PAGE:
A city map for Urban Planning, 1907.

It's a common saying in real estate that the three most important things are

Location, location, location.

Another way it's said is, "There are three things that matter in property: location, location, location." This saying has been attributed to a few different people (Lord Harold Samuel, William Dillard).

In other words, location is a key to the value of land and a house. There are many things you can change about a home, but with a few exceptions, such as a houseboat or mobile home, its location is not one of them. Location will affect the resources around you. For instance, is there an airport nearby (or flight path too near)? Are there skiing mountains within a weekend holiday drive distance? Is it rural or urban?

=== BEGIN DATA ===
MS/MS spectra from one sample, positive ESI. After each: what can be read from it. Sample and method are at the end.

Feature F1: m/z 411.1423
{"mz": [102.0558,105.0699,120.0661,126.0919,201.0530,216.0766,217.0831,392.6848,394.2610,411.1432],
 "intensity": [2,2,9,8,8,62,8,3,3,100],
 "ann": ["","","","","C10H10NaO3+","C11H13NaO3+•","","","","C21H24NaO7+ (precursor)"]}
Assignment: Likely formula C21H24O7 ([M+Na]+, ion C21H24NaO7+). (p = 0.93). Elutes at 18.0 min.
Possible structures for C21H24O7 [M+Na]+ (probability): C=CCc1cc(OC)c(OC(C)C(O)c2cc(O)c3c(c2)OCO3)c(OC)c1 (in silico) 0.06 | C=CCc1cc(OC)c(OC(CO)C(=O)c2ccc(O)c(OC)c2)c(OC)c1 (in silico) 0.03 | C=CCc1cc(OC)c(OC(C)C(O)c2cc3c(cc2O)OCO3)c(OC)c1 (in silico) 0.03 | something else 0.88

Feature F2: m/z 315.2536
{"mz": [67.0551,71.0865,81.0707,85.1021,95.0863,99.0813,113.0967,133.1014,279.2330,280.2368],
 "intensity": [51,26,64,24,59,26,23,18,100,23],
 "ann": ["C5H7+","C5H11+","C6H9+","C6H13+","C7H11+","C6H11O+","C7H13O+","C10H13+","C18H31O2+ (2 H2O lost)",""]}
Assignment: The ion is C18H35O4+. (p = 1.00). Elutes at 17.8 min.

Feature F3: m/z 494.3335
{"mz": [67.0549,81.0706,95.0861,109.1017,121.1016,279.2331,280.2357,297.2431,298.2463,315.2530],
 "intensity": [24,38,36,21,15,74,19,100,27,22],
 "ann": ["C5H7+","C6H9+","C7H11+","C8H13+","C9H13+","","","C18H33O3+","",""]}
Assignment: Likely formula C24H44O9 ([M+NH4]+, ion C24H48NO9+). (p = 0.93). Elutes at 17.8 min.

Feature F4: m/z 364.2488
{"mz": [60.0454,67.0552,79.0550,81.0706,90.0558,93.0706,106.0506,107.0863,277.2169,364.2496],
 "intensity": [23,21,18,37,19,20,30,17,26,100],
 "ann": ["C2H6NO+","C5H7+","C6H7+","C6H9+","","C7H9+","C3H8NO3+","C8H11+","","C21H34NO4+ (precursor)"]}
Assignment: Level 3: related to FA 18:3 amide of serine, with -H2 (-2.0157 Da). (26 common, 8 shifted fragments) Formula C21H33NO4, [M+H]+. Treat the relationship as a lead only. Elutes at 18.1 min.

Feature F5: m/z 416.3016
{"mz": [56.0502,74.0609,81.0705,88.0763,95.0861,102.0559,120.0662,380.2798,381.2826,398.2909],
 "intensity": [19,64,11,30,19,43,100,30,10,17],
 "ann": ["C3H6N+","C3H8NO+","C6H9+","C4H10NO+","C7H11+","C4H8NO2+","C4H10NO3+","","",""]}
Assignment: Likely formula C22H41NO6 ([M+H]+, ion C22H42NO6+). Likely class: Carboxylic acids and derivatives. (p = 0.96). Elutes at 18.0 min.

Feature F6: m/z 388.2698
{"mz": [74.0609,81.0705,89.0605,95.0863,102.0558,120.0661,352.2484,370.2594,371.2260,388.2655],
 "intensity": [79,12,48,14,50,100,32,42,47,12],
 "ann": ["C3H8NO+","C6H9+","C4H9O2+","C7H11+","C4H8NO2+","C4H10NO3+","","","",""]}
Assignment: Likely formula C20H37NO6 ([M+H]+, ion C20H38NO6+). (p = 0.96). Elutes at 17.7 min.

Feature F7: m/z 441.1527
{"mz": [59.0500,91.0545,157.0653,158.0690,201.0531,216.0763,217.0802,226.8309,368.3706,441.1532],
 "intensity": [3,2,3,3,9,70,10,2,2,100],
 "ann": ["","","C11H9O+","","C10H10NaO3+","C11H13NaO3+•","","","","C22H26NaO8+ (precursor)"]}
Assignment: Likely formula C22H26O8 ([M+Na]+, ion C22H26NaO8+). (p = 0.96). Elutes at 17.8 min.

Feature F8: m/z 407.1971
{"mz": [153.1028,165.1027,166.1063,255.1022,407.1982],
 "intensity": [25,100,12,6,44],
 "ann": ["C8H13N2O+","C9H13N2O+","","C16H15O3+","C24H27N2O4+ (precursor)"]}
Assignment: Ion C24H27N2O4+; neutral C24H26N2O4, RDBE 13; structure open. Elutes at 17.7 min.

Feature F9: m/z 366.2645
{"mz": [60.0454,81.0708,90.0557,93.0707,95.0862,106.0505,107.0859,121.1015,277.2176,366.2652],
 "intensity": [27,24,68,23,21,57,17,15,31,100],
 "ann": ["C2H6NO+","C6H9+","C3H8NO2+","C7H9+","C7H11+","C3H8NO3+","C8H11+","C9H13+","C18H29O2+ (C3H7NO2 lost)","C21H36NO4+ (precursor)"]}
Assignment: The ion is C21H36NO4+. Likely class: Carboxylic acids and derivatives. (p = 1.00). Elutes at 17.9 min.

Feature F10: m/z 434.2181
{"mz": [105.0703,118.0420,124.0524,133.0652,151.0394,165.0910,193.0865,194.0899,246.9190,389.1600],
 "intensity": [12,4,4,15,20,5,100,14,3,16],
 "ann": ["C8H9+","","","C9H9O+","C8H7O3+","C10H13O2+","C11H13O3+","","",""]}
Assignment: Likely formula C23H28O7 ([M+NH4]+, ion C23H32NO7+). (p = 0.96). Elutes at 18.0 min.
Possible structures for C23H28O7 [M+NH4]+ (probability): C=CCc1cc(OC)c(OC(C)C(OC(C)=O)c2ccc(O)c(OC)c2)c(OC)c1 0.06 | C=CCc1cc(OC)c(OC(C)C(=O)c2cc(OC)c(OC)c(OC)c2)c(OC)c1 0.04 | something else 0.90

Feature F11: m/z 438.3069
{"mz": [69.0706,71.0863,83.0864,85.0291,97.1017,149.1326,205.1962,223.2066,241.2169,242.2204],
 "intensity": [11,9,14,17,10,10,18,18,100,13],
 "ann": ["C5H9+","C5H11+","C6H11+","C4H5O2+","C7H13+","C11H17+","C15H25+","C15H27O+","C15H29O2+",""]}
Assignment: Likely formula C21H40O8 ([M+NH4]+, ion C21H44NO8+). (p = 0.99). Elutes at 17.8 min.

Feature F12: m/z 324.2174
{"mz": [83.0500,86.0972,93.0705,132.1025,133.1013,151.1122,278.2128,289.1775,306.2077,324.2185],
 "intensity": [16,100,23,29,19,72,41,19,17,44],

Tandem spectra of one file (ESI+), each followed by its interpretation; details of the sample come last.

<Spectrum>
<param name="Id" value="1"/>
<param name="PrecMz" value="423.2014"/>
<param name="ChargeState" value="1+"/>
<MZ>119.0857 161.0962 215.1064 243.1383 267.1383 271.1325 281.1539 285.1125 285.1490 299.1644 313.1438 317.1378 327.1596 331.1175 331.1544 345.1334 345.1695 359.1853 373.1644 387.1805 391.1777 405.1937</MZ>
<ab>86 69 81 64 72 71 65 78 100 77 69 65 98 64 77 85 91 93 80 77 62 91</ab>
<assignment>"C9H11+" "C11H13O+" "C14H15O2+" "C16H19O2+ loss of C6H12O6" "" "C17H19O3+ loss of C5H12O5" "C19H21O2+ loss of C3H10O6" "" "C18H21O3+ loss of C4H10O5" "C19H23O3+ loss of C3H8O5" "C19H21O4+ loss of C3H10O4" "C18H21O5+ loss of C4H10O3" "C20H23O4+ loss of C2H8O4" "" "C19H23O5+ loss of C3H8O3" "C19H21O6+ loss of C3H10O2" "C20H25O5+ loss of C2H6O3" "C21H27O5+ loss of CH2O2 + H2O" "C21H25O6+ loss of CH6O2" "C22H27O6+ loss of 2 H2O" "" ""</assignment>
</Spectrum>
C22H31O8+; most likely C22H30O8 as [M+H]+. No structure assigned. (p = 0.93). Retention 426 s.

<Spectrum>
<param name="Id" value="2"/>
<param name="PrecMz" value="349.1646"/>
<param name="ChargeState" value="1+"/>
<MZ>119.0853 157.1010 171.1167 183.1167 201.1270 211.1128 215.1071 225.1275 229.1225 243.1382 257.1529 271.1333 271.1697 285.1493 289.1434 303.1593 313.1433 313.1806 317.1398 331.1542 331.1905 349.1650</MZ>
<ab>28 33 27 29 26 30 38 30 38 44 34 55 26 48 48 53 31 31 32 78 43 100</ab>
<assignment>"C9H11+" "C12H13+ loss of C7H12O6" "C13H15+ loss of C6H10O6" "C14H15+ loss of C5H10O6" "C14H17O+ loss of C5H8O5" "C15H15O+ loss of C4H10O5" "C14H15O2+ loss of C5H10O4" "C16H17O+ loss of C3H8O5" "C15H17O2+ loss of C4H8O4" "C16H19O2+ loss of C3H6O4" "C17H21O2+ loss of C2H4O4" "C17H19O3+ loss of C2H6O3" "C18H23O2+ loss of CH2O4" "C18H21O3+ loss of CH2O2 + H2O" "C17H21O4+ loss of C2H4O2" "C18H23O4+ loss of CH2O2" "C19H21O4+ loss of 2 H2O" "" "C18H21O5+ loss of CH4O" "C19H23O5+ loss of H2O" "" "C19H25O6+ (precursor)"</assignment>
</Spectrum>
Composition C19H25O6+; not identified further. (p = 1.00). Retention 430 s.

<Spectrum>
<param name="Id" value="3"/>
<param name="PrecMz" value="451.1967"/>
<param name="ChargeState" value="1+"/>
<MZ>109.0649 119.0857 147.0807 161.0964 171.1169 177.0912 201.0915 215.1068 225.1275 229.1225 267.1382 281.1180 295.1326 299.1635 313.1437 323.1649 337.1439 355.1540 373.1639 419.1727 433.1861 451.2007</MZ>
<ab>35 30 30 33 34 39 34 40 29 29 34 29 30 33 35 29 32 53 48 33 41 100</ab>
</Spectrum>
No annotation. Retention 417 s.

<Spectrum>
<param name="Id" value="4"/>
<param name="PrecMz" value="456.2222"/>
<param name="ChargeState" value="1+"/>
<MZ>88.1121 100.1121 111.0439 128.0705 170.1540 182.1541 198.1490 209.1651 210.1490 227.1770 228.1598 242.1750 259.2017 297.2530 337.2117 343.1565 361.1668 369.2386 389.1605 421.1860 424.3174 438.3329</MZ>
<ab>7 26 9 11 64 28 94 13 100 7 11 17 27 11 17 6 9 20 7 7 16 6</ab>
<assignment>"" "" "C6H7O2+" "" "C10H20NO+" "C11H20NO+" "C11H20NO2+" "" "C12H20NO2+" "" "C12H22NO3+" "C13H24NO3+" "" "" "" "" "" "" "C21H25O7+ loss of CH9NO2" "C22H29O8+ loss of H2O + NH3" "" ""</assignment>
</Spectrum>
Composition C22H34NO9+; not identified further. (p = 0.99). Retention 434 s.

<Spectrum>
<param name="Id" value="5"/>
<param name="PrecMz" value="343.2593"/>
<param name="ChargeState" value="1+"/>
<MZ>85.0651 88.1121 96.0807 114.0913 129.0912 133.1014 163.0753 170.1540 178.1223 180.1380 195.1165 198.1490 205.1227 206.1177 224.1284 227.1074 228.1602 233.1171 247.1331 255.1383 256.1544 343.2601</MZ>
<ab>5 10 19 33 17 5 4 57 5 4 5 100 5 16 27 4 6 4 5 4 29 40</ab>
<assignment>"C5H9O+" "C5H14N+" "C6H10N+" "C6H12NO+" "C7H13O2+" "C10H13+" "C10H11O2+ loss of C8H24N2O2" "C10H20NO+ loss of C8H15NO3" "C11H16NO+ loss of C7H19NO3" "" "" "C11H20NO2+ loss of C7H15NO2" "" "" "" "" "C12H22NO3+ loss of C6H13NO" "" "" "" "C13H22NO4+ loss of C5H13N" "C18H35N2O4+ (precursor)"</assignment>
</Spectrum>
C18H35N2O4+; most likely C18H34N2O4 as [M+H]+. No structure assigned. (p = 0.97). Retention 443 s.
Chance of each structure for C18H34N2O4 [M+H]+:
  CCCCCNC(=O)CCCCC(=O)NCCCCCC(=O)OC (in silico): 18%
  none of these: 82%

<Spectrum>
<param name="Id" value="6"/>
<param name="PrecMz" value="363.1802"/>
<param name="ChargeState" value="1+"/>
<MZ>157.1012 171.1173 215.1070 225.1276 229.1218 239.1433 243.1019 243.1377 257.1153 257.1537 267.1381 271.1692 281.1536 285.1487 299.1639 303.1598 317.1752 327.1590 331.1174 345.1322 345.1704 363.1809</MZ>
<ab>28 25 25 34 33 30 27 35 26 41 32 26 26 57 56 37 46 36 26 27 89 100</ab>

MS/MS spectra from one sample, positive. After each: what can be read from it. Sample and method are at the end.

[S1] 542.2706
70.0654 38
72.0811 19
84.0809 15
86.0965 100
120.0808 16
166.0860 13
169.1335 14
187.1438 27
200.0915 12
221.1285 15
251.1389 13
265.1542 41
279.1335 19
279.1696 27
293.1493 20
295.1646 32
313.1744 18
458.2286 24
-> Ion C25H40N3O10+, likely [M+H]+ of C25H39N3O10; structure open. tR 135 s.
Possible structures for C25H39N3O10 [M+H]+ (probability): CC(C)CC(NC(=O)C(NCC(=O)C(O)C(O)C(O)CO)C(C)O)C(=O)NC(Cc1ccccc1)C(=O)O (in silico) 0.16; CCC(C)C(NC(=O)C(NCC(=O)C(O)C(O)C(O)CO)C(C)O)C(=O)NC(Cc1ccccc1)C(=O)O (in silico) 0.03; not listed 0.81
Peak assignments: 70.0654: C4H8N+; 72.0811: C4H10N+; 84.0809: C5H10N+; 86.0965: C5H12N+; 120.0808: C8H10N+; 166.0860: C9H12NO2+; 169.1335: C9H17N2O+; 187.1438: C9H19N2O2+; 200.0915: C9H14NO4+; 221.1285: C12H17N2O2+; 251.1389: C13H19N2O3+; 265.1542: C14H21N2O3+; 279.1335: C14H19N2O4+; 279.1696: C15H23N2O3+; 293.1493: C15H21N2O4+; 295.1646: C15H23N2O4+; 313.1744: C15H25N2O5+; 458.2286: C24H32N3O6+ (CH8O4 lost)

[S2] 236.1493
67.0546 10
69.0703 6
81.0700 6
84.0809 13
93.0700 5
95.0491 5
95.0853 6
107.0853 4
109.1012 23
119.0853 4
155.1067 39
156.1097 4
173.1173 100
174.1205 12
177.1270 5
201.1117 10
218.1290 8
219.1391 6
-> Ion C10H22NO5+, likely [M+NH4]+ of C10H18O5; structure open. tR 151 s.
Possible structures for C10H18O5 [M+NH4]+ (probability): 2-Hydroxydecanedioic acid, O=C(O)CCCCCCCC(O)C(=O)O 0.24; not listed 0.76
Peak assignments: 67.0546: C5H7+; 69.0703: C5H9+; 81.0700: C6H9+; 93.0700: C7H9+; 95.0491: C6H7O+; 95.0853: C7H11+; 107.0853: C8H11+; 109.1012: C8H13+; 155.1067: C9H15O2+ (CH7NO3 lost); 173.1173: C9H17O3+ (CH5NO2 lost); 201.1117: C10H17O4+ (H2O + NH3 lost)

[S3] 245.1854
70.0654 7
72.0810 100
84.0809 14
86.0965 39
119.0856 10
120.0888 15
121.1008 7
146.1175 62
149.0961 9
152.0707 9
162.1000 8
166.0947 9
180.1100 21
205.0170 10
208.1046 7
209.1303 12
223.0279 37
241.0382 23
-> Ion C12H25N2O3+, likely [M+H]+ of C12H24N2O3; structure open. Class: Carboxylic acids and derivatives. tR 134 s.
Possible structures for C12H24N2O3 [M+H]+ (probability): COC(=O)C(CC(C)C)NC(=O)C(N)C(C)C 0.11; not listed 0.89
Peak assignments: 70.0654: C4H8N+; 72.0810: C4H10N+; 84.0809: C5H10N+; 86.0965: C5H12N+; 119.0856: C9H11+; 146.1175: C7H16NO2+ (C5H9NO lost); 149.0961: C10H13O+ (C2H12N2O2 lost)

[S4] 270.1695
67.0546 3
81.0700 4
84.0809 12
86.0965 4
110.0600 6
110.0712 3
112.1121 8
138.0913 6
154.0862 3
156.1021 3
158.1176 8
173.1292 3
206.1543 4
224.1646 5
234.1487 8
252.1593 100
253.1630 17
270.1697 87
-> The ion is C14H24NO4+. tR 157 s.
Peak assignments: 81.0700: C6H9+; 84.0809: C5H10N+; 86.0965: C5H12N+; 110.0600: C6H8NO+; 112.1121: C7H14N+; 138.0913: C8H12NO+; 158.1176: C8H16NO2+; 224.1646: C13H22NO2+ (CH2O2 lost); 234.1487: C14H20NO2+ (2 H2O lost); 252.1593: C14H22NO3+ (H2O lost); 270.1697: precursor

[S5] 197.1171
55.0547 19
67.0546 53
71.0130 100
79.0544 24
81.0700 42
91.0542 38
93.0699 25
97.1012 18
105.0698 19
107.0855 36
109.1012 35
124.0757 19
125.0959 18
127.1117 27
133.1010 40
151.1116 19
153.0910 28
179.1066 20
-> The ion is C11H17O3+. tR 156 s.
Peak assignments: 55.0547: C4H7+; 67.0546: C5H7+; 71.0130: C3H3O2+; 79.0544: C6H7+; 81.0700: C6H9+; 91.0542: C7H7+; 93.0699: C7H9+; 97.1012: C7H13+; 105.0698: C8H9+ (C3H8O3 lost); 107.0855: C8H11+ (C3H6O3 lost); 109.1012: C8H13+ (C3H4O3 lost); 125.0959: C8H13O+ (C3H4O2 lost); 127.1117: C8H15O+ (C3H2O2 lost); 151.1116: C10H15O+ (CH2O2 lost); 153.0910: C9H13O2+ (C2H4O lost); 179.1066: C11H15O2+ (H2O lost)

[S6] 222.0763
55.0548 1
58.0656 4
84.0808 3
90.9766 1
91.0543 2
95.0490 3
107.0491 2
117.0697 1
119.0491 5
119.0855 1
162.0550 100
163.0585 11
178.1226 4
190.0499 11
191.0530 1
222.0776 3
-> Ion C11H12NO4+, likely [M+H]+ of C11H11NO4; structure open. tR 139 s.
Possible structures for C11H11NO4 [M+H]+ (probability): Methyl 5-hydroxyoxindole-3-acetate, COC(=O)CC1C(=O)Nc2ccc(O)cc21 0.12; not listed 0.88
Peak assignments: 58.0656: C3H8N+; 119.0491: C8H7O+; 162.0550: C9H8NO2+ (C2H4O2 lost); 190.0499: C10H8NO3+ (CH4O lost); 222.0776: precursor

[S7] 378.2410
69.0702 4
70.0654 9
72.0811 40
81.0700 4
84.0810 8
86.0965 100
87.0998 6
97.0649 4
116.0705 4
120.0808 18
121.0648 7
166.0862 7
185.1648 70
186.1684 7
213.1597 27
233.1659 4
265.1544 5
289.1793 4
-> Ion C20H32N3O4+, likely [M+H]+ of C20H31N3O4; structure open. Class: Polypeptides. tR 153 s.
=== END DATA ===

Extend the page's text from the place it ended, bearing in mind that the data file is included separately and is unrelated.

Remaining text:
While your neighbors may change over time, the people in a location express their overall values by the community centers they support. For instance, do they spend their money and effort to create a good school system? sports coliseums? bars that are open late? museums? parks?

By selecting locations with people "like" themselves, people sometimes self-segregate. And except when areas are intentionally planned for mixed income levels, the cost of a particular location will cause income segregation.

Related[edit | edit source]

External links[edit | edit source]

  • New York Times On Language column By WILLIAM SAFIRE

Published: June 26, 2009: Location Location Location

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